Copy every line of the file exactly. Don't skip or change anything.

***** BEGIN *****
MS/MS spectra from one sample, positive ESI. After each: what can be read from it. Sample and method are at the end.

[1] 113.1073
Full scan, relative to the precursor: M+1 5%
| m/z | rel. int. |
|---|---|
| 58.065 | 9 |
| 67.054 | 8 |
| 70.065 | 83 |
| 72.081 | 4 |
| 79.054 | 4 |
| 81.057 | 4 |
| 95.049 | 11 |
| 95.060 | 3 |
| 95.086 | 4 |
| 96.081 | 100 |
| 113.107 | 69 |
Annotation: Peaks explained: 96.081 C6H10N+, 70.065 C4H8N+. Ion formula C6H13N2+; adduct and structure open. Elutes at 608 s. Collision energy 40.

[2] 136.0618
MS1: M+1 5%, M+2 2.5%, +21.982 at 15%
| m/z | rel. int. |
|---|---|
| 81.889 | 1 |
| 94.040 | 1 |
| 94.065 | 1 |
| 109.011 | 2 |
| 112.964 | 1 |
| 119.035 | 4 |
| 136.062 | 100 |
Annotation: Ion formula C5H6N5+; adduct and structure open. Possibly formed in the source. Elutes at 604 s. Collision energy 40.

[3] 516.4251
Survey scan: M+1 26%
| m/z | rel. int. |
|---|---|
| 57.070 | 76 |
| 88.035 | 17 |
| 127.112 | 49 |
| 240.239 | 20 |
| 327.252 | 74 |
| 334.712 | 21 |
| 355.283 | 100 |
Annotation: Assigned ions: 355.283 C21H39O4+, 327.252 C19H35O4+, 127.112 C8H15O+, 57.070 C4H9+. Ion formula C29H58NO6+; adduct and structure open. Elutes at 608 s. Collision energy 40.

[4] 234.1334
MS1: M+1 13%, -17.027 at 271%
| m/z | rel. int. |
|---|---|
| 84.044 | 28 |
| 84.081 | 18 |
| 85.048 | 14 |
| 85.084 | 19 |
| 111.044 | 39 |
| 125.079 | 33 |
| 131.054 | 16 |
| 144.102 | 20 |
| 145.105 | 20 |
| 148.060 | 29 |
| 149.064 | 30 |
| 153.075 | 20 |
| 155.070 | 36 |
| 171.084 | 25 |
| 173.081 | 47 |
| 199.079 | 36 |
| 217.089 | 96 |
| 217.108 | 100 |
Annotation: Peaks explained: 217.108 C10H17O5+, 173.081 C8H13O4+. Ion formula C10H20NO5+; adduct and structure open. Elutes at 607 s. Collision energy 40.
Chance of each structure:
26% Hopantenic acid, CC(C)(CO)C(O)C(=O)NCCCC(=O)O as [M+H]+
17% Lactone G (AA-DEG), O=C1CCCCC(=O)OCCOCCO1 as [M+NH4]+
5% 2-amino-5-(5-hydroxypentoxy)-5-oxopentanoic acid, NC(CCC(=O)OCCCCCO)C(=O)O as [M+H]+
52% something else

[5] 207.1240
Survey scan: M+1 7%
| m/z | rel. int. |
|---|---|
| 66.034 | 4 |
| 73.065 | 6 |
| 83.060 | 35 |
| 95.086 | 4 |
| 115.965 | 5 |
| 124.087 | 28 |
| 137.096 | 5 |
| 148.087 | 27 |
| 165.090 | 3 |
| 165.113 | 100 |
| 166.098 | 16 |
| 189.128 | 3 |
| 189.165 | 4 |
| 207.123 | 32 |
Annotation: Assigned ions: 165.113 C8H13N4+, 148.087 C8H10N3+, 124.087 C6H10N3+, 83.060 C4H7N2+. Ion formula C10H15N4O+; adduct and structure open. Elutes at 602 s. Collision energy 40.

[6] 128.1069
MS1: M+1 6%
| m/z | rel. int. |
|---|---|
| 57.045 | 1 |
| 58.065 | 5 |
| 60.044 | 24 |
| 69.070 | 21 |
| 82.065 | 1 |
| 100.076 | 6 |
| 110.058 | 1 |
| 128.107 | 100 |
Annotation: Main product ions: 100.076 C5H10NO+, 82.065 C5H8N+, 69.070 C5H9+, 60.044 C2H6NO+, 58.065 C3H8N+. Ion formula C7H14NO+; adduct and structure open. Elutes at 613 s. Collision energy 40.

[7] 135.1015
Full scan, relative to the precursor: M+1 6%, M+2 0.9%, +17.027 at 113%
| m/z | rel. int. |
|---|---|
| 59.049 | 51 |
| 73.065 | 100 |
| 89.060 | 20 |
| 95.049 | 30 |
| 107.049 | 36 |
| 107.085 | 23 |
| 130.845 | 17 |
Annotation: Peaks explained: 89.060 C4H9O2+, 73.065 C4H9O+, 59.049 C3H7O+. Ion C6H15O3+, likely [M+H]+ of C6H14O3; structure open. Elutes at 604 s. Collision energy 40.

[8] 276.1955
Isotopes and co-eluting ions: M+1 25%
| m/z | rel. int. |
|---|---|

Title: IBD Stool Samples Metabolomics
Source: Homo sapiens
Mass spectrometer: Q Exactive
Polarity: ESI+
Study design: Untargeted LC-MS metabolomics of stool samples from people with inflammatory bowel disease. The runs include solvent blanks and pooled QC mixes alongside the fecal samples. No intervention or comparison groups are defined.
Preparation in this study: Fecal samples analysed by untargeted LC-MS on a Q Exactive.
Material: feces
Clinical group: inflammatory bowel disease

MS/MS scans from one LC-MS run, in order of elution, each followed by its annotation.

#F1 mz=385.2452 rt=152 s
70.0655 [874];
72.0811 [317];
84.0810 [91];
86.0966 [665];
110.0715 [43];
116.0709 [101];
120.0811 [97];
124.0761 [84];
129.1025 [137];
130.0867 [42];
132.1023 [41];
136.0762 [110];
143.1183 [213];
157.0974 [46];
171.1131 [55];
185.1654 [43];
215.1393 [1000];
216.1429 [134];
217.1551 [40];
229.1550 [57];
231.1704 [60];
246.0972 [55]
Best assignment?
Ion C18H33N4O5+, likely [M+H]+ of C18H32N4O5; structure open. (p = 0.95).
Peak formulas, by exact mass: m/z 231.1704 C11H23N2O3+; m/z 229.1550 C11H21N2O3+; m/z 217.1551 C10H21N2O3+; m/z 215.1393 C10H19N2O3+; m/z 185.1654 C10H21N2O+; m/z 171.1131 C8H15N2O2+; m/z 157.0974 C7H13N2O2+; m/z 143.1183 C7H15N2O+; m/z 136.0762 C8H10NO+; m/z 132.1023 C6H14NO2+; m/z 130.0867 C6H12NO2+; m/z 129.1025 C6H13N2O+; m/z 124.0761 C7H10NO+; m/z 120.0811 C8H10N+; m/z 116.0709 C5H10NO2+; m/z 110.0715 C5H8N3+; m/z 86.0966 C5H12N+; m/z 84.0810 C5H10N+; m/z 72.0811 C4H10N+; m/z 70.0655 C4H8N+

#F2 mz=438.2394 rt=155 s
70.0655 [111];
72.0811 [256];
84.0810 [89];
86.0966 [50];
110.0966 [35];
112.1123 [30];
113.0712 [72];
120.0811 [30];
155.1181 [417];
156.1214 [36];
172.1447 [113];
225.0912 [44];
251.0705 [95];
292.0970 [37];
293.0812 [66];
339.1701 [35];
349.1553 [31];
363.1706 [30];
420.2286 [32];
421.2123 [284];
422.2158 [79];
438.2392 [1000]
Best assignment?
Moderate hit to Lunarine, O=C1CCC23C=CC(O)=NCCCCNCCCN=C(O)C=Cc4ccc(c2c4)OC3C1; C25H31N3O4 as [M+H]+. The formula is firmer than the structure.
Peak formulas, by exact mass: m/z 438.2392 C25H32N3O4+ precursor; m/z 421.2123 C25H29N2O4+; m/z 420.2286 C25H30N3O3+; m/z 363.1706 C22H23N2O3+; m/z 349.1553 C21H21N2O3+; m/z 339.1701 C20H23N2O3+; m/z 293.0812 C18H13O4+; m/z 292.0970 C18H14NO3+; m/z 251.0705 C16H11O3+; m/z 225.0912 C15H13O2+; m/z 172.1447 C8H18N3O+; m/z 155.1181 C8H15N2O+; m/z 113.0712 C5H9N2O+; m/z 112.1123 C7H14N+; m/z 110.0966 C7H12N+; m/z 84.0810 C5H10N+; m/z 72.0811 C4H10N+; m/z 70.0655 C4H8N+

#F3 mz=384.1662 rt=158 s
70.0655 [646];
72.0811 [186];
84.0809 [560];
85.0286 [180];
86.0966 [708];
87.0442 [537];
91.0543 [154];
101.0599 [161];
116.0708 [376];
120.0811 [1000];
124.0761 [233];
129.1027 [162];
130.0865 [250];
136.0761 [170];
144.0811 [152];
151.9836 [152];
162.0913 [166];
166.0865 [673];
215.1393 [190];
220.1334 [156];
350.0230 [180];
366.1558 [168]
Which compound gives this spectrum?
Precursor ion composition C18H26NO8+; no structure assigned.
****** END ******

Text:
MS/MS spectra from one sample, positive ESI. After each: what can be read from it. Sample and method are at the end.

[1] 113.1073
Full scan, relative to the precursor: M+1 5%
| m/z | rel. int. |
|---|---|
| 58.065 | 9 |
| 67.054 | 8 |
| 70.065 | 83 |
| 72.081 | 4 |
| 79.054 | 4 |
| 81.057 | 4 |
| 95.049 | 11 |
| 95.060 | 3 |
| 95.086 | 4 |
| 96.081 | 100 |
| 113.107 | 69 |
Annotation: Peaks explained: 96.081 C6H10N+, 70.065 C4H8N+. Ion formula C6H13N2+; adduct and structure open. Elutes at 608 s. Collision energy 40.

[2] 136.0618
MS1: M+1 5%, M+2 2.5%, +21.982 at 15%
| m/z | rel. int. |
|---|---|
| 81.889 | 1 |
| 94.040 | 1 |
| 94.065 | 1 |
| 109.011 | 2 |
| 112.964 | 1 |
| 119.035 | 4 |
| 136.062 | 100 |
Annotation: Ion formula C5H6N5+; adduct and structure open. Possibly formed in the source. Elutes at 604 s. Collision energy 40.

[3] 516.4251
Survey scan: M+1 26%
| m/z | rel. int. |
|---|---|
| 57.070 | 76 |
| 88.035 | 17 |
| 127.112 | 49 |
| 240.239 | 20 |
| 327.252 | 74 |
| 334.712 | 21 |
| 355.283 | 100 |
Annotation: Assigned ions: 355.283 C21H39O4+, 327.252 C19H35O4+, 127.112 C8H15O+, 57.070 C4H9+. Ion formula C29H58NO6+; adduct and structure open. Elutes at 608 s. Collision energy 40.

[4] 234.1334
MS1: M+1 13%, -17.027 at 271%
| m/z | rel. int. |
|---|---|
| 84.044 | 28 |
| 84.081 | 18 |
| 85.048 | 14 |
| 85.084 | 19 |
| 111.044 | 39 |
| 125.079 | 33 |
| 131.054 | 16 |
| 144.102 | 20 |
| 145.105 | 20 |
| 148.060 | 29 |
| 149.064 | 30 |
| 153.075 | 20 |
| 155.070 | 36 |
| 171.084 | 25 |
| 173.081 | 47 |
| 199.079 | 36 |
| 217.089 | 96 |
| 217.108 | 100 |
Annotation: Peaks explained: 217.108 C10H17O5+, 173.081 C8H13O4+. Ion formula C10H20NO5+; adduct and structure open. Elutes at 607 s. Collision energy 40.
Chance of each structure:
26% Hopantenic acid, CC(C)(CO)C(O)C(=O)NCCCC(=O)O as [M+H]+
17% Lactone G (AA-DEG), O=C1CCCCC(=O)OCCOCCO1 as [M+NH4]+
5% 2-amino-5-(5-hydroxypentoxy)-5-oxopentanoic acid, NC(CCC(=O)OCCCCCO)C(=O)O as [M+H]+
52% something else

[5] 207.1240
Survey scan: M+1 7%
| m/z | rel. int. |
|---|---|
| 66.034 | 4 |
| 73.065 | 6 |
| 83.060 | 35 |
| 95.086 | 4 |
| 115.965 | 5 |
| 124.087 | 28 |
| 137.096 | 5 |
| 148.087 | 27 |
| 165.090 | 3 |
| 165.113 | 100 |
| 166.098 | 16 |
| 189.128 | 3 |
| 189.165 | 4 |
| 207.123 | 32 |
Annotation: Assigned ions: 165.113 C8H13N4+, 148.087 C8H10N3+, 124.087 C6H10N3+, 83.060 C4H7N2+. Ion formula C10H15N4O+; adduct and structure open. Elutes at 602 s. Collision energy 40.

[6] 128.1069
MS1: M+1 6%
| m/z | rel. int. |
|---|---|
| 57.045 | 1 |
| 58.065 | 5 |
| 60.044 | 24 |
| 69.070 | 21 |
| 82.065 | 1 |
| 100.076 | 6 |
| 110.058 | 1 |
| 128.107 | 100 |
Annotation: Main product ions: 100.076 C5H10NO+, 82.065 C5H8N+, 69.070 C5H9+, 60.044 C2H6NO+, 58.065 C3H8N+. Ion formula C7H14NO+; adduct and structure open. Elutes at 613 s. Collision energy 40.

[7] 135.1015
Full scan, relative to the precursor: M+1 6%, M+2 0.9%, +17.027 at 113%
| m/z | rel. int. |
|---|---|
| 59.049 | 51 |
| 73.065 | 100 |
| 89.060 | 20 |
| 95.049 | 30 |
| 107.049 | 36 |
| 107.085 | 23 |
| 130.845 | 17 |
Annotation: Peaks explained: 89.060 C4H9O2+, 73.065 C4H9O+, 59.049 C3H7O+. Ion C6H15O3+, likely [M+H]+ of C6H14O3; structure open. Elutes at 604 s. Collision energy 40.

[8] 276.1955
Isotopes and co-eluting ions: M+1 25%
| m/z | rel. int. |
|---|---|

Title: IBD Stool Samples Metabolomics
Source: Homo sapiens
Mass spectrometer: Q Exactive
Polarity: ESI+
Study design: Untargeted LC-MS metabolomics of stool samples from people with inflammatory bowel disease. The runs include solvent blanks and pooled QC mixes alongside the fecal samples. No intervention or comparison groups are defined.
Preparation in this study: Fecal samples analysed by untargeted LC-MS on a Q Exactive.
Material: feces
Clinical group: inflammatory bowel disease

MS/MS scans from one LC-MS run, in order of elution, each followed by its annotation.

#F1 mz=385.2452 rt=152 s
70.0655 [874];
72.0811 [317];
84.0810 [91];
86.0966 [665];
110.0715 [43];
116.0709 [101];
120.0811 [97];
124.0761 [84];
129.1025 [137];
130.0867 [42];
132.1023 [41];
136.0762 [110];
143.1183 [213];
157.0974 [46];
171.1131 [55];
185.1654 [43];
215.1393 [1000];
216.1429 [134];
217.1551 [40];
229.1550 [57];
231.1704 [60];
246.0972 [55]
Best assignment?
Ion C18H33N4O5+, likely [M+H]+ of C18H32N4O5; structure open. (p = 0.95).
Peak formulas, by exact mass: m/z 231.1704 C11H23N2O3+; m/z 229.1550 C11H21N2O3+; m/z 217.1551 C10H21N2O3+; m/z 215.1393 C10H19N2O3+; m/z 185.1654 C10H21N2O+; m/z 171.1131 C8H15N2O2+; m/z 157.0974 C7H13N2O2+; m/z 143.1183 C7H15N2O+; m/z 136.0762 C8H10NO+; m/z 132.1023 C6H14NO2+; m/z 130.0867 C6H12NO2+; m/z 129.1025 C6H13N2O+; m/z 124.0761 C7H10NO+; m/z 120.0811 C8H10N+; m/z 116.0709 C5H10NO2+; m/z 110.0715 C5H8N3+; m/z 86.0966 C5H12N+; m/z 84.0810 C5H10N+; m/z 72.0811 C4H10N+; m/z 70.0655 C4H8N+

#F2 mz=438.2394 rt=155 s
70.0655 [111];
72.0811 [256];
84.0810 [89];
86.0966 [50];
110.0966 [35];
112.1123 [30];
113.0712 [72];
120.0811 [30];
155.1181 [417];
156.1214 [36];
172.1447 [113];
225.0912 [44];
251.0705 [95];
292.0970 [37];
293.0812 [66];
339.1701 [35];
349.1553 [31];
363.1706 [30];
420.2286 [32];
421.2123 [284];
422.2158 [79];
438.2392 [1000]
Best assignment?
Moderate hit to Lunarine, O=C1CCC23C=CC(O)=NCCCCNCCCN=C(O)C=Cc4ccc(c2c4)OC3C1; C25H31N3O4 as [M+H]+. The formula is firmer than the structure.
Peak formulas, by exact mass: m/z 438.2392 C25H32N3O4+ precursor; m/z 421.2123 C25H29N2O4+; m/z 420.2286 C25H30N3O3+; m/z 363.1706 C22H23N2O3+; m/z 349.1553 C21H21N2O3+; m/z 339.1701 C20H23N2O3+; m/z 293.0812 C18H13O4+; m/z 292.0970 C18H14NO3+; m/z 251.0705 C16H11O3+; m/z 225.0912 C15H13O2+; m/z 172.1447 C8H18N3O+; m/z 155.1181 C8H15N2O+; m/z 113.0712 C5H9N2O+; m/z 112.1123 C7H14N+; m/z 110.0966 C7H12N+; m/z 84.0810 C5H10N+; m/z 72.0811 C4H10N+; m/z 70.0655 C4H8N+

#F3 mz=384.1662 rt=158 s
70.0655 [646];
72.0811 [186];
84.0809 [560];
85.0286 [180];
86.0966 [708];
87.0442 [537];
91.0543 [154];
101.0599 [161];
116.0708 [376];
120.0811 [1000];
124.0761 [233];
129.1027 [162];
130.0865 [250];
136.0761 [170];
144.0811 [152];
151.9836 [152];
162.0913 [166];
166.0865 [673];
215.1393 [190];
220.1334 [156];
350.0230 [180];
366.1558 [168]
Which compound gives this spectrum?
Precursor ion composition C18H26NO8+; no structure assigned.